A United Kingdom mother is warning other new parents after her 11-month-old son, Oliver, developed sepsis that led to the removal of all four of his limbs — including one she claims self-amputated when his diaper was being changed.
Abigail Wardle, from Cleethorpes, England, told Yahoo Style UK she first took Oliver to a medical clinic on March 16, when the young boy seemed “a bit under the weather.”
Wardle claims a doctor sent them home, instructing her to give Oliver fluids and acetaminophen for children. But his condition quickly went downhill.
By that night, Oliver was seemingly sicker; Wardle described him as “lifeless.”
“When I moved him, it was as though his bones were aching,” she recalled.
The next day, Wardle told Yahoo Style UK she took Oliver back to the doctor. Upon arrival, a nurse became “immediately concerned” and the young boy was quickly rushed to emergency care. At this point, Wardle wasn’t clear what was wrong with her son, telling the publication it was “all a blur.”
"I could hear a doctor on the phone to another hospital asking how to treat Oliver,” she said. "His hand and feet had started to go purple, and I just remember thinking he must be cold and telling them to put some socks on him.”
Oliver was reportedly placed in a medically induced coma.
Doctors, working quickly to determine what was sickening Oliver, discovered he was suffering from a previously undiagnosed throat infection, which had turned septic, Wardle told Yahoo Style UK. She claims Oliver never showed signs of the infection.
Sepsis, according to the Centers for Disease Control and Prevention (CDC), is defined as the body’s “extreme response to an infection.” It’s considered to be a life-threatening medical emergency.
“Sepsis happens when an infection you already have — in your skin, lungs, urinary tract, or somewhere else — triggers a chain reaction throughout your body,” the CDC adds. “Without timely treatment, sepsis can rapidly lead to tissue damage, organ failure, and death.”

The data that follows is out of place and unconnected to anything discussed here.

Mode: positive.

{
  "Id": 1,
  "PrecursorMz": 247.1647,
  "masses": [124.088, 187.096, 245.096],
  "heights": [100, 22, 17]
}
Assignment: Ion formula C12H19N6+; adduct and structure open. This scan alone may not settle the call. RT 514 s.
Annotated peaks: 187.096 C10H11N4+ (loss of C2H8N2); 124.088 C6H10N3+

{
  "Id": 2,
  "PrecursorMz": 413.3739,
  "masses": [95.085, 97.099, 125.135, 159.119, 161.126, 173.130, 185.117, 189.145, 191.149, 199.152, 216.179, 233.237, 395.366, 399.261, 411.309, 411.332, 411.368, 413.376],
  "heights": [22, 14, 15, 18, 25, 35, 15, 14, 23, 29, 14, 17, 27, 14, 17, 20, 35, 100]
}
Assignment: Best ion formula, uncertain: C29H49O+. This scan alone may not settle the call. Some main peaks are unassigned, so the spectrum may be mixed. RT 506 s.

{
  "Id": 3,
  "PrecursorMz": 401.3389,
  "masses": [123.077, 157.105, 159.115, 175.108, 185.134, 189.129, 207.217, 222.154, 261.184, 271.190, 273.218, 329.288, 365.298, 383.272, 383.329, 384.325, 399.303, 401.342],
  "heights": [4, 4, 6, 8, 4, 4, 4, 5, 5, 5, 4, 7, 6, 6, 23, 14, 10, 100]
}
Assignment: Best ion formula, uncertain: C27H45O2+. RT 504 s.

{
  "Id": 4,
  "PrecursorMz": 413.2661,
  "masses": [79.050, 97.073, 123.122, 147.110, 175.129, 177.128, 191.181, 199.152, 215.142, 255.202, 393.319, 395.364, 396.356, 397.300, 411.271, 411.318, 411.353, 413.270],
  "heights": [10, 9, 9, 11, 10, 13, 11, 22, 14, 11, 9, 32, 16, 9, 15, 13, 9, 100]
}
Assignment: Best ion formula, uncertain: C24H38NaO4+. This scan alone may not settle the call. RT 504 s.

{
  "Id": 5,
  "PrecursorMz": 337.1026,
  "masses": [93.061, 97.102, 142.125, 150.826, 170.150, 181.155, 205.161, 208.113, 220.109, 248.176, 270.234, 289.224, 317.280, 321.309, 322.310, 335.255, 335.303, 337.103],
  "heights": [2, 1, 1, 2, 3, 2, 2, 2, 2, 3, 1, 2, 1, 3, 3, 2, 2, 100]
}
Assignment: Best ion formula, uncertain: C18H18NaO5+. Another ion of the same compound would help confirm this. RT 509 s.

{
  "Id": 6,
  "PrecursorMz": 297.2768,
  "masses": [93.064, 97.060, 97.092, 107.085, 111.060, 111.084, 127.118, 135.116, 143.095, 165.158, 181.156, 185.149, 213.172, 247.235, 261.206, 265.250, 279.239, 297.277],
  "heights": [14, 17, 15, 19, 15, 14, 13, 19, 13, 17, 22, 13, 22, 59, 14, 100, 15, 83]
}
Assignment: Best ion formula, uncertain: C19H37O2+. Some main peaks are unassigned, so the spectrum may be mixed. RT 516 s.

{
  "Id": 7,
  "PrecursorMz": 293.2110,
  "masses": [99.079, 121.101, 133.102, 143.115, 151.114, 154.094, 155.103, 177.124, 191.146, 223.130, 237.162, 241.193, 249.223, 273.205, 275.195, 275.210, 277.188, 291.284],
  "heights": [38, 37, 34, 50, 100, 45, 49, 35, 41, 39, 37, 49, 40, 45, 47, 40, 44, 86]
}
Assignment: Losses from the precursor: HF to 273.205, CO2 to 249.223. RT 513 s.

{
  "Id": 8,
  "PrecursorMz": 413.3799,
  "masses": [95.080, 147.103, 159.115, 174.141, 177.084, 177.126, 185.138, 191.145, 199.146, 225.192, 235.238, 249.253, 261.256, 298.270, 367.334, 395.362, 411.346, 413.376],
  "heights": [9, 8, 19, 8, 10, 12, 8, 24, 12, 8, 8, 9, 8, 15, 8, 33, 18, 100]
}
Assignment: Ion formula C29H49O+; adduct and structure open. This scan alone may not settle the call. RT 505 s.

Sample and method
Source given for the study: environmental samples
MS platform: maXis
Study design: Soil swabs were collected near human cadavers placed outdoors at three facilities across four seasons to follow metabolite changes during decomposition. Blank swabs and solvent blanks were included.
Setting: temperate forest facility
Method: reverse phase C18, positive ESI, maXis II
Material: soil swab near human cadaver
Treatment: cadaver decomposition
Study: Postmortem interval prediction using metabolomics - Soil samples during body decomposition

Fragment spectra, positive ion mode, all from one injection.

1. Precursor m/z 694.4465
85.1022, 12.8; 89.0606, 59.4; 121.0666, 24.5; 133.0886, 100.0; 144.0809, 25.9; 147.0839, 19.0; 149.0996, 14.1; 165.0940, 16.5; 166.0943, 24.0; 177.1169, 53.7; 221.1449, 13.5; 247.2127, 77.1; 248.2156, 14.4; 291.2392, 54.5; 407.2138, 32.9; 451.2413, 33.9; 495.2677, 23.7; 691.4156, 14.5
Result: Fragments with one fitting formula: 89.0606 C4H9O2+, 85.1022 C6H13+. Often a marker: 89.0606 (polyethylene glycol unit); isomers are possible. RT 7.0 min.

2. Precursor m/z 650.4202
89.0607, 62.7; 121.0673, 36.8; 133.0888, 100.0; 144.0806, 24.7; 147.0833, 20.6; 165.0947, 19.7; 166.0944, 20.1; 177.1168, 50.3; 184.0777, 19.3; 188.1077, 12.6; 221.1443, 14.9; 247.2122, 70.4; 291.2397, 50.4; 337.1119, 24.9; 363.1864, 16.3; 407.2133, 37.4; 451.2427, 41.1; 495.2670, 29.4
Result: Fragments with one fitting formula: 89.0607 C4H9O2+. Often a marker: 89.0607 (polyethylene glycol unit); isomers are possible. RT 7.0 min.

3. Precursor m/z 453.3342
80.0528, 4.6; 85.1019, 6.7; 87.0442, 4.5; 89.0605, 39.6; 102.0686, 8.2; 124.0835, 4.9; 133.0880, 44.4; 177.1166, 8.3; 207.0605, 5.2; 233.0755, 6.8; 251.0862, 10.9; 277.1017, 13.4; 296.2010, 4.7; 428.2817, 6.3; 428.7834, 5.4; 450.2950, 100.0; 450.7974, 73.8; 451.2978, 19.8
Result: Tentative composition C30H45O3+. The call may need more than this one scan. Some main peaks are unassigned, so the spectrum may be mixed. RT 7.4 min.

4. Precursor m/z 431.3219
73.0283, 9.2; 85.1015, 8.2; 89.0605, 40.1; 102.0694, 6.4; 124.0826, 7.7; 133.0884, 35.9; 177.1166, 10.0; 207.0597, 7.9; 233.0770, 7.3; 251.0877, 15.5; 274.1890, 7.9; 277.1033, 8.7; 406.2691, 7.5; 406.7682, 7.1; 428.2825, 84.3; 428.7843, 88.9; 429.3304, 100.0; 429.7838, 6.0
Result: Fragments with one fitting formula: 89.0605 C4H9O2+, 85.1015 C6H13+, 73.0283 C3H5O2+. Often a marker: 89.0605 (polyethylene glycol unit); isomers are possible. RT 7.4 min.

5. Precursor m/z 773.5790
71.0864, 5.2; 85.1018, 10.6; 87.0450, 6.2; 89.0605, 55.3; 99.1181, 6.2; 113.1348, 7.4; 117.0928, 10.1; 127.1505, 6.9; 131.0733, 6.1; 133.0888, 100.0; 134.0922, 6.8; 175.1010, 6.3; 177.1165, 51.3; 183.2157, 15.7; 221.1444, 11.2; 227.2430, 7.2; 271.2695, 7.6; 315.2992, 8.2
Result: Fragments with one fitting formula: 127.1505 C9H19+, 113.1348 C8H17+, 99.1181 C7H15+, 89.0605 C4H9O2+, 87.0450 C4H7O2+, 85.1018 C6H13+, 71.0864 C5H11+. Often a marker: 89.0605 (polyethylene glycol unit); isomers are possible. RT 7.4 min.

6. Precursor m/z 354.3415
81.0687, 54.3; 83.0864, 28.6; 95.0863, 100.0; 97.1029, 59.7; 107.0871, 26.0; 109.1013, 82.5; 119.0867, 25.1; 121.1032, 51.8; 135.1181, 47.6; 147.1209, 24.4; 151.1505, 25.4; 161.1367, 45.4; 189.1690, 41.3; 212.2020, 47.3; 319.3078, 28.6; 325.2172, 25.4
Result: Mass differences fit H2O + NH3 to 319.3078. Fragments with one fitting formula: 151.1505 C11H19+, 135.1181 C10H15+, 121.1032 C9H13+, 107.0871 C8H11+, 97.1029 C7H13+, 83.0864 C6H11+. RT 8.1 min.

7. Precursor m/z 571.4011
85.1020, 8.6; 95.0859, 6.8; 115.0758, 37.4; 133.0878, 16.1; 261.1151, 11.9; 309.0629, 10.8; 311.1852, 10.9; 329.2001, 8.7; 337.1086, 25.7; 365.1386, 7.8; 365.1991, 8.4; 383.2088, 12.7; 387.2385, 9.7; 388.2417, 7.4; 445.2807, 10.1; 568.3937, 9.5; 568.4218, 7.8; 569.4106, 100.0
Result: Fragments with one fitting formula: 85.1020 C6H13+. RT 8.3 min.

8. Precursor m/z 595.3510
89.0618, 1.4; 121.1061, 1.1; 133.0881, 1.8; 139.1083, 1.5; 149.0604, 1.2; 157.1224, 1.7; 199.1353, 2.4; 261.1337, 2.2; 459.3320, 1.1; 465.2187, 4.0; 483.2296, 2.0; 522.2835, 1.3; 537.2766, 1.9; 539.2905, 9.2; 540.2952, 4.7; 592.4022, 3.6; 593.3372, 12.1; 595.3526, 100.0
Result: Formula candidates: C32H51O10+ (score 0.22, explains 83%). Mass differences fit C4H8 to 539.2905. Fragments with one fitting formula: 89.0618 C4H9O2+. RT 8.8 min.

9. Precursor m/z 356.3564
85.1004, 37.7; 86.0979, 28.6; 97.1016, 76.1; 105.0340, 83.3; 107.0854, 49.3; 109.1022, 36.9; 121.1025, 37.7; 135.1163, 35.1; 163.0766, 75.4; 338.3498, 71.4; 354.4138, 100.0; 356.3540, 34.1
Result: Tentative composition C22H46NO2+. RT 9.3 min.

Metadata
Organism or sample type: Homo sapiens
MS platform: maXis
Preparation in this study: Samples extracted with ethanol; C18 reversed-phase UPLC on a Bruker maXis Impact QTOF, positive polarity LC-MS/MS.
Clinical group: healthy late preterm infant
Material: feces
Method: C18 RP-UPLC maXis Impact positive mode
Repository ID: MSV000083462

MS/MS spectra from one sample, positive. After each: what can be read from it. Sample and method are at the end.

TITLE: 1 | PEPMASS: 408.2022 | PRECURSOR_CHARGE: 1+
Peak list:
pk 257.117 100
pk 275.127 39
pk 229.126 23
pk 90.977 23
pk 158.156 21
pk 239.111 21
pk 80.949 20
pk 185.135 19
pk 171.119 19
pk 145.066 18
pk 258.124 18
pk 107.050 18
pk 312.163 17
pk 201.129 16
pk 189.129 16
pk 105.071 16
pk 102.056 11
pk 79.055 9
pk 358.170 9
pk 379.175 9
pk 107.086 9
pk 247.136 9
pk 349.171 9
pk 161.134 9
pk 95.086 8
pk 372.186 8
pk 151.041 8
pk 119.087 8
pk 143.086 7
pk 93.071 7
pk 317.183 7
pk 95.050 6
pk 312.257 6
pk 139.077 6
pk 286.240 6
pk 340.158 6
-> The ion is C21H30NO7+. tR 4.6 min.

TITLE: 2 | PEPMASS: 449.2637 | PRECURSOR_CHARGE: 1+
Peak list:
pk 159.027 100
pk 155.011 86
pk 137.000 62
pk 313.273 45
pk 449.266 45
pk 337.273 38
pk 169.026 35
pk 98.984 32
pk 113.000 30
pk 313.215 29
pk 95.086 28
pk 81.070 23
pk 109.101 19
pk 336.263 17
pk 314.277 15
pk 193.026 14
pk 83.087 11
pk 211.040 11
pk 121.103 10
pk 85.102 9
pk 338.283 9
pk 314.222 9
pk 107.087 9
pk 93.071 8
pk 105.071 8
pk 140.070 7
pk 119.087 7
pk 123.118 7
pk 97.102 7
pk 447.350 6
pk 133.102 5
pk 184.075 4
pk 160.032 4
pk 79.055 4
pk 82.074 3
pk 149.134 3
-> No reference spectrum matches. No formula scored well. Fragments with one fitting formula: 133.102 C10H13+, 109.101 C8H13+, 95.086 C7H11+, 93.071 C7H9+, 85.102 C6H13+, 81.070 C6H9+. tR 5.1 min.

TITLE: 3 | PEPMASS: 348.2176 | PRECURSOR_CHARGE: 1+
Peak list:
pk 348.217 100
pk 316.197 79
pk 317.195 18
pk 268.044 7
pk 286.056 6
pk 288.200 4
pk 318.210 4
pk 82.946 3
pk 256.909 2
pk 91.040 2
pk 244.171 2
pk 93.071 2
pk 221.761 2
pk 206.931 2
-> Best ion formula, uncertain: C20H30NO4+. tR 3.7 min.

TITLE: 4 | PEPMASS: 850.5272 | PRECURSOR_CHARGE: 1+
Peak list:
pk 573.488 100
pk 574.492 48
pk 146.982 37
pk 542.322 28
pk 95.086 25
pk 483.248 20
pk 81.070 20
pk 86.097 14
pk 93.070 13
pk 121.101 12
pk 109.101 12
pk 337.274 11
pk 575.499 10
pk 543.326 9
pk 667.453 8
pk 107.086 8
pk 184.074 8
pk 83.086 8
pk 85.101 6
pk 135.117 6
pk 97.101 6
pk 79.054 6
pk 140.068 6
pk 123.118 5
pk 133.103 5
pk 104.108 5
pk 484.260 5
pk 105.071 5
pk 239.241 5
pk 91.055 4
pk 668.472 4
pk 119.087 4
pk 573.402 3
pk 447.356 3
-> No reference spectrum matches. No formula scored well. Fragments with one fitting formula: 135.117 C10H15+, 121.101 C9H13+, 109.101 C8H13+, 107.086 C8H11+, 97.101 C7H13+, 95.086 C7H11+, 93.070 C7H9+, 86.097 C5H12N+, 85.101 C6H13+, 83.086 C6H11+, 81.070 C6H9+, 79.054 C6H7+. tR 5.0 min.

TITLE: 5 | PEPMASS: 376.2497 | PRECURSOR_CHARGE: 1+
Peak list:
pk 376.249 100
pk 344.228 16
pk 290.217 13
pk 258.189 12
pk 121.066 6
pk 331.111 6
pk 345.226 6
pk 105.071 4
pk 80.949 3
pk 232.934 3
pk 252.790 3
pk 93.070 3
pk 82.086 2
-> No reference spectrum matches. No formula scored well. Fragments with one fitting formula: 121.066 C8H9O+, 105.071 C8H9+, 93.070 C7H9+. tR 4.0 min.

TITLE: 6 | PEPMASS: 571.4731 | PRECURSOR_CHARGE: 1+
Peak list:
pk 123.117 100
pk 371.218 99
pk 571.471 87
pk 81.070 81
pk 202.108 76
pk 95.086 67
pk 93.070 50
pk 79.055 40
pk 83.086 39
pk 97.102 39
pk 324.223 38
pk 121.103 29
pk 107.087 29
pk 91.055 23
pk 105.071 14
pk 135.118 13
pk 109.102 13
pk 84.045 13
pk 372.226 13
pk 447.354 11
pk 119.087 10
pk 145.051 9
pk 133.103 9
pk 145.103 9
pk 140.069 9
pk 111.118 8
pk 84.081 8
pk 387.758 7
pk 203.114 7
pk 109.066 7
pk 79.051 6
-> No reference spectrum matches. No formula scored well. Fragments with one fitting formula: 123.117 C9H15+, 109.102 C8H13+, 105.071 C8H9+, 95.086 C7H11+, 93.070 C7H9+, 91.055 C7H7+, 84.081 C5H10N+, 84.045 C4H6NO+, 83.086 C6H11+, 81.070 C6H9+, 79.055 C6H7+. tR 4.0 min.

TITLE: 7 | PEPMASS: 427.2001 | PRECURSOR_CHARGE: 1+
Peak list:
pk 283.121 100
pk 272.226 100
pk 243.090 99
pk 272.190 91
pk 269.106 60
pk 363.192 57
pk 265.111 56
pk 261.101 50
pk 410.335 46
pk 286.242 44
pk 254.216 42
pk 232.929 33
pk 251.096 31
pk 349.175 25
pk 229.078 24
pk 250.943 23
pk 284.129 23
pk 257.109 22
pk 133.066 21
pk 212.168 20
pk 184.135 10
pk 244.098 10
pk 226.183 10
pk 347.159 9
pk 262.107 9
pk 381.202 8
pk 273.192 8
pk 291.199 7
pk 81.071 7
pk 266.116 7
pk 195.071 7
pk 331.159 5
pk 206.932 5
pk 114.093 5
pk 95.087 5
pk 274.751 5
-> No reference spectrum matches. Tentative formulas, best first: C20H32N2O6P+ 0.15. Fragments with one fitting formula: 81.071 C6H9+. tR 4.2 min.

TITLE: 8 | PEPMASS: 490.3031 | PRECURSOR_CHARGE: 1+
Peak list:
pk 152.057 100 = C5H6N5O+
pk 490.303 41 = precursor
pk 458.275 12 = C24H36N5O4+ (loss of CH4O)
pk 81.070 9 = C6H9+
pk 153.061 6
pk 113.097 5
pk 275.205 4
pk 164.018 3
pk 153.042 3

Signs and symptoms typically include a high heart rate, fever, shivering, confusion, shortness of breath, extreme pain, and clammy or sweaty skin.
In children, per The UK Sepsis Trust, symptoms include breathing very fast, skin that looks bluish, pale or mottled, lethargy and feeling cold to the touch. The child may also have a rash that does not fade when touched. Wardle did not say if she noticed any of these signs in her son prior to his emergency hospital visit.
Oliver’s sepsis was severe, causing the young boy to lose all four of his limbs. In a June 4 Facebook post regarding her son’s health, Wardle claims one of his limbs – his left leg – self-amputated when she and a nurse attempted to change the boy’s diaper.
“The dreaded happened which no mother should have to see,” she said, adding she was “absolutely traumatized by seeing what [she] saw.”
“Most importantly of all, Oliver is still that smiling baby as always, he just breaks my heart. I just can’t believe he’s still smiling after what he’s been through, what a tough little man I have,” she continued, noting her son is “such an inspiration.”
"I am absolutely traumatized by seeing what I saw."
— Abigail Wardle
Oliver later had his other limbs removed — a surgery that Wardle said improved Oliver’s condition dramatically.
"Once he had his limbs removed, he was like a different child — so happy and full of life, it seemed like a relief for him,” she told the news outlet.
Oliver was discharged from the hospital in July and is now recovering at home.
"I had no idea how ill Oliver was but if he hadn't gone into hospital when he did, he wouldn't be here,” she said, adding she hopes to spread awareness about sepsis, a condition that Ron Daniels, the chief executive of the Sepsis Trust, told Yahoo Style UK is “notoriously difficult to spot.”
"Some people might feel sorry for us but I feel like the luckiest mum in the world,” Wardle said. “I still have Oliver with us — he might not have any hands or feet but he is still my smiley, brave little boy.”
Wardle did not return Fox News’ request for additional comment.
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